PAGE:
Family Time: Associate professor brings creativity and computers together

Featured Faculty

Brian Hudgins | February 28, 2023

kids and student playing with crafts at a large table
Families learn to tell stories by mixing code and craft materials to create a physical computing “interface” at the Centro Cultural Hispano de San Marcos.
sean justice
Sean Justice

When Dr. Sean Justice, an associate professor in the School of Art and Design, initially devised a family learning project, he and a few of his peers had to get creative.

Families Learning Together — a community education project — has taught computational thinking through art and storytelling since 2017. Its goal is for families and kids to learn to make art and tell stories with computer programming.

Before the program could take flight, however, it needed computers. Most of the $8,000 in Research Enhancement Project funding the project received went to paying student facilitators, Justice said.

“The IT folks in the School of Art and Design started looking for repurposed computers,” he said. “We were able to get laptops at the end of their lifespans. That was so important.”

Those laptops enabled Justice and student facilitators to coordinate creative computing projects for area residents who often had novice level computing experience and no access to home computers.

As Families Learning Together expanded to include several student facilitators, the education project has offered workshops (called playshops) and maker clubs at San Marcos elementary schools, the public library, and Centro Cultural Hispano de San Marcos. Teacher education workshops have been held at the San Marcos Consolidated Independent School District.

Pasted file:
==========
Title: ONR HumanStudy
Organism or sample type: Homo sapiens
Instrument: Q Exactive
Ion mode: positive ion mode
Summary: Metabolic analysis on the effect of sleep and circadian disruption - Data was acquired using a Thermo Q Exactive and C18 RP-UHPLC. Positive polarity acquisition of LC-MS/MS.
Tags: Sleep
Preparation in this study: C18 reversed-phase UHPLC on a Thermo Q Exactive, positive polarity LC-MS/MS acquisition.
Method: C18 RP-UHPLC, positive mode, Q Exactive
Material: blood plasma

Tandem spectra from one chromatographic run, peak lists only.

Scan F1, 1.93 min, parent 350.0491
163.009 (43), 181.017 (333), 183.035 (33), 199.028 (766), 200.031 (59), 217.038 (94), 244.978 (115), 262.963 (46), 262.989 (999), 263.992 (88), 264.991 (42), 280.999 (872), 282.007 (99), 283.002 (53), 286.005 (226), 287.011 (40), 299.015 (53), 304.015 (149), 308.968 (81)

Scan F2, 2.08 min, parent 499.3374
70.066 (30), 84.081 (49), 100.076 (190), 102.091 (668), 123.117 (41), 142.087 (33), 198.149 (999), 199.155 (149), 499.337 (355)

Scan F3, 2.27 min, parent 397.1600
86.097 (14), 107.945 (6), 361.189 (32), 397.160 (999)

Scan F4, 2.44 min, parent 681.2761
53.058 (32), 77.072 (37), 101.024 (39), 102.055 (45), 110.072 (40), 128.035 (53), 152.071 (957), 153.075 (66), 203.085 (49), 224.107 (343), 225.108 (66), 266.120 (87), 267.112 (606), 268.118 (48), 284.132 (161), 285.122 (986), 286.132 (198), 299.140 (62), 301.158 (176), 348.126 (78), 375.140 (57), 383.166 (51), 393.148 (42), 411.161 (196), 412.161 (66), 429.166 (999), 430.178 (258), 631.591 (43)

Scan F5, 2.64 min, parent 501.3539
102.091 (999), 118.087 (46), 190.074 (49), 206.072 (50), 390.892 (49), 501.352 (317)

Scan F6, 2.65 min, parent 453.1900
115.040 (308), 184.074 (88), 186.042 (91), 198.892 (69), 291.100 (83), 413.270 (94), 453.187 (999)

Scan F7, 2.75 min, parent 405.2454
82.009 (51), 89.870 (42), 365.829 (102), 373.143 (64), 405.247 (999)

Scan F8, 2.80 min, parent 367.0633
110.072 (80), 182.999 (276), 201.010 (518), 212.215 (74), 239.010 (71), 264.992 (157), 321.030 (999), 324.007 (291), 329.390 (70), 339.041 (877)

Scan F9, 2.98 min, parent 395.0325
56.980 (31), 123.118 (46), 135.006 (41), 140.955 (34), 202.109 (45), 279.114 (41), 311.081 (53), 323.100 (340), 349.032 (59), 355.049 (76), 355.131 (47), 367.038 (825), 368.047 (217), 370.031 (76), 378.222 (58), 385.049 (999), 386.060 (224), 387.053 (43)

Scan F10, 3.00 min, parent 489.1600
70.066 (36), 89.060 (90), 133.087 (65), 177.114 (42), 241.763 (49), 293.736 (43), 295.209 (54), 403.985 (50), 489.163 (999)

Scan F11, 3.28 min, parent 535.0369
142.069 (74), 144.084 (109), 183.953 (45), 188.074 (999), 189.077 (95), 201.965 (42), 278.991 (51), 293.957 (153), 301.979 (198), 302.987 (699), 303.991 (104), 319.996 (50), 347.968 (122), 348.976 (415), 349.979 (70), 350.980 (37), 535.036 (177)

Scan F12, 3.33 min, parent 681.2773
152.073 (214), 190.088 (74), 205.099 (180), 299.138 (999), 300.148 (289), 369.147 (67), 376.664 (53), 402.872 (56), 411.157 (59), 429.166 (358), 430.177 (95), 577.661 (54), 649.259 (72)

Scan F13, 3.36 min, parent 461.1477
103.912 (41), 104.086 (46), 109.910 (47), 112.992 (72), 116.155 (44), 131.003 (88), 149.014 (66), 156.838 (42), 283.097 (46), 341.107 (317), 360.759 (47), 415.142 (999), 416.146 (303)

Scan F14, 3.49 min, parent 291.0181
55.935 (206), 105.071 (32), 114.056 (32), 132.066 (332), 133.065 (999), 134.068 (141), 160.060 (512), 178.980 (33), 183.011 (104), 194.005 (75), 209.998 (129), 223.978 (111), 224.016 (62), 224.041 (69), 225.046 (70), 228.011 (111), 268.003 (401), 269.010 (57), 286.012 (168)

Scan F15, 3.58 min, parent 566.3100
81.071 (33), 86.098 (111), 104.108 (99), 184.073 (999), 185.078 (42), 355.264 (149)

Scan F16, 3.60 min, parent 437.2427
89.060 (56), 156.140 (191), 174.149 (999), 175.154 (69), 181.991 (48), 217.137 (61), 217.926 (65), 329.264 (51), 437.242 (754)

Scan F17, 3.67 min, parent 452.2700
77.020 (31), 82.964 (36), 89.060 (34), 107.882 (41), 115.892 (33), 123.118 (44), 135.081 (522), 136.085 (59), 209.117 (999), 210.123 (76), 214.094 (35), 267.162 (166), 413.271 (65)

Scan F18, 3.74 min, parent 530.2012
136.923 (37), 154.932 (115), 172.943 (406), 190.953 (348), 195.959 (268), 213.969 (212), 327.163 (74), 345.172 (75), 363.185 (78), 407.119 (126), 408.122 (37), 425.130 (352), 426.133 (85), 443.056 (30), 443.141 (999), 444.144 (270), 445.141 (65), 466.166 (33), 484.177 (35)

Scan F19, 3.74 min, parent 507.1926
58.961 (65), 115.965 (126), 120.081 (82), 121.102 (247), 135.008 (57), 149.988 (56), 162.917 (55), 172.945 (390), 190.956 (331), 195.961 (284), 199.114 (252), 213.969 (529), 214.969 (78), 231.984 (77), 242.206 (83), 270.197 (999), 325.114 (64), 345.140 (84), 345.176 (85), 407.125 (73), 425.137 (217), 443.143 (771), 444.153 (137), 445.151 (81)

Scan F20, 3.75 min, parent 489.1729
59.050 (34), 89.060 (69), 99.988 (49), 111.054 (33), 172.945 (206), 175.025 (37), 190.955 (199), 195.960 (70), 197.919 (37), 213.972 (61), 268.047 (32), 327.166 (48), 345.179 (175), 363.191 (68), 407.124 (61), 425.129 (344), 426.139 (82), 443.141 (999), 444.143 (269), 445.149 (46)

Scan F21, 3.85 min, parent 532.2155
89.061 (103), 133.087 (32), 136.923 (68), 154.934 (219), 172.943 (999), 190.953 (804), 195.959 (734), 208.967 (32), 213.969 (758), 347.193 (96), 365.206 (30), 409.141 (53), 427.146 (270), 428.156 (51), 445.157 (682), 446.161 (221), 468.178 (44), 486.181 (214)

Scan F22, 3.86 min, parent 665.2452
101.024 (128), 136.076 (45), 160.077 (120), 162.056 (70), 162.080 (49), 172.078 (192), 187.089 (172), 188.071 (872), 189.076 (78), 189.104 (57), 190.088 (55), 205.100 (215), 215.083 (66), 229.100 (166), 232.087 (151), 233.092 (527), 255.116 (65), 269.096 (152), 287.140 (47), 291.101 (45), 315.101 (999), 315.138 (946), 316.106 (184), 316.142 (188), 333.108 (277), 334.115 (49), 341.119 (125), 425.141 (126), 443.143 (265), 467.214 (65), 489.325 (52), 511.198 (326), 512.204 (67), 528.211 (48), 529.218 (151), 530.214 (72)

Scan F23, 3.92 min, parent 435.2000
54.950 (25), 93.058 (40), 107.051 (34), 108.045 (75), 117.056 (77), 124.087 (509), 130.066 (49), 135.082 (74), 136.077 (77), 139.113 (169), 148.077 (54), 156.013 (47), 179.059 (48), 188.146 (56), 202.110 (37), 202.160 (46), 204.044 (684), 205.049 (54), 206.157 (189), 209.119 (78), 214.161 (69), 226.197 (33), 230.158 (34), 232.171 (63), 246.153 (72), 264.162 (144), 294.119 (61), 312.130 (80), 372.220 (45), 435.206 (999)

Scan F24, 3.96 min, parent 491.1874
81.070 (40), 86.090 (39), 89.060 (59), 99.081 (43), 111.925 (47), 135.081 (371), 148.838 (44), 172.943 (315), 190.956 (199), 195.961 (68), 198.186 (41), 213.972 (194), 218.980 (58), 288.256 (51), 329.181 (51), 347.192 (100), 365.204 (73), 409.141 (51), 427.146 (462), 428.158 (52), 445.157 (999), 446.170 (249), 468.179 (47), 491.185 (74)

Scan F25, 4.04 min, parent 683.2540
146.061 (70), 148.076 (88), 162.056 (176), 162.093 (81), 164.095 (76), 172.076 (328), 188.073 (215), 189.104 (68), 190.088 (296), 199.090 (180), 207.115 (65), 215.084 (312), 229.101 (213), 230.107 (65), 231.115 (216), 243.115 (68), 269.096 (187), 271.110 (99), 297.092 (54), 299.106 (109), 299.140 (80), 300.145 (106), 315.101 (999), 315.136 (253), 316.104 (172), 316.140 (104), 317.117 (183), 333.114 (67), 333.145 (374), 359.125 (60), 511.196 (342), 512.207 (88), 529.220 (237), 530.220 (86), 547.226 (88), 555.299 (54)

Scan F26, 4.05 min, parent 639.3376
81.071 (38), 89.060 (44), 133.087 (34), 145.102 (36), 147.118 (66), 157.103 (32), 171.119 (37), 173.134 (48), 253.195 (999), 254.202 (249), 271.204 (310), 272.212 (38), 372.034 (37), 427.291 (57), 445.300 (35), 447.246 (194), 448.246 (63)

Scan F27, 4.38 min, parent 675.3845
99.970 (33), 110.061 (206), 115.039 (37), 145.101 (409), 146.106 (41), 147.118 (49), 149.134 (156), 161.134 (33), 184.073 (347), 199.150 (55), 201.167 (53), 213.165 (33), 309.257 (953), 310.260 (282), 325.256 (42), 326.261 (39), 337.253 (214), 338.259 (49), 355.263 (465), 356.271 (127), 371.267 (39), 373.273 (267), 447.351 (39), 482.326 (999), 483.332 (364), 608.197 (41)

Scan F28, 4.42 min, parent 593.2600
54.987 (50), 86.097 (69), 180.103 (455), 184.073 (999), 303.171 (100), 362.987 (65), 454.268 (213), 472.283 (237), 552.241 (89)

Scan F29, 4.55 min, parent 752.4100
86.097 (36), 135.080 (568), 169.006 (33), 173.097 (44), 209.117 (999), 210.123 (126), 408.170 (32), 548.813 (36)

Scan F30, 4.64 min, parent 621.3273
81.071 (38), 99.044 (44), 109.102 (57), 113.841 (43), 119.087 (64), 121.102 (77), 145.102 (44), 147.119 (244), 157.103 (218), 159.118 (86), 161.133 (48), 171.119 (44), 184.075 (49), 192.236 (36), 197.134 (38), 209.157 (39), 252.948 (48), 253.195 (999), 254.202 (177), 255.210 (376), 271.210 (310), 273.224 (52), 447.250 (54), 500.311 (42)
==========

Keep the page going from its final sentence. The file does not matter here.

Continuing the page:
woman pointing at copper tape on construction paper
A Texas State University student teaches 2nd and 3rd graders to build circuits with copper tape and LED lights.

“The playshops are not classes,” Justice said. “We provide a space with structure where people can explore computational material and robotics. We answer questions as best we can in an open studio format.”

Families Learning Together changes from semester to semester depending on the number of students who commit time to teach creative computing and be active in the community. “Students are still getting their bearings [after the COVID-19 pandemic],” Justice said. “The project materials are minimal, but we are trying to look for new ways to find student facilitators.”

Most of the student facilitators have been undergrads, along with a couple of grad students, too. Many of the playshop participants have been elementary and middle school students and their families — with a large number of students from second to fourth grades. Playshops are typically 90 minutes with more flexibility for longer sessions on weekends.

Justice proposed the project soon after he moved to Central Texas from New York City in 2016. Justice earned his doctorate in Art and Art Education from Columbia University, Teacher’s College, where he taught digital fabrication, physical computing, creative coding, and photography.

 “The project was the start of me getting to know Central Texas,” he said. “It was a big part of getting to know people and becoming part of the community.”

man and child building tower with cardboard box
A father and daughter built a house using cardboard that included LED lights and connected to a Scratch animation at the San Marcos Public Library.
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For more information, contact University Communications:

Jayme Blaschke, 512-245-2555

Sandy Pantlik, 512-245-2922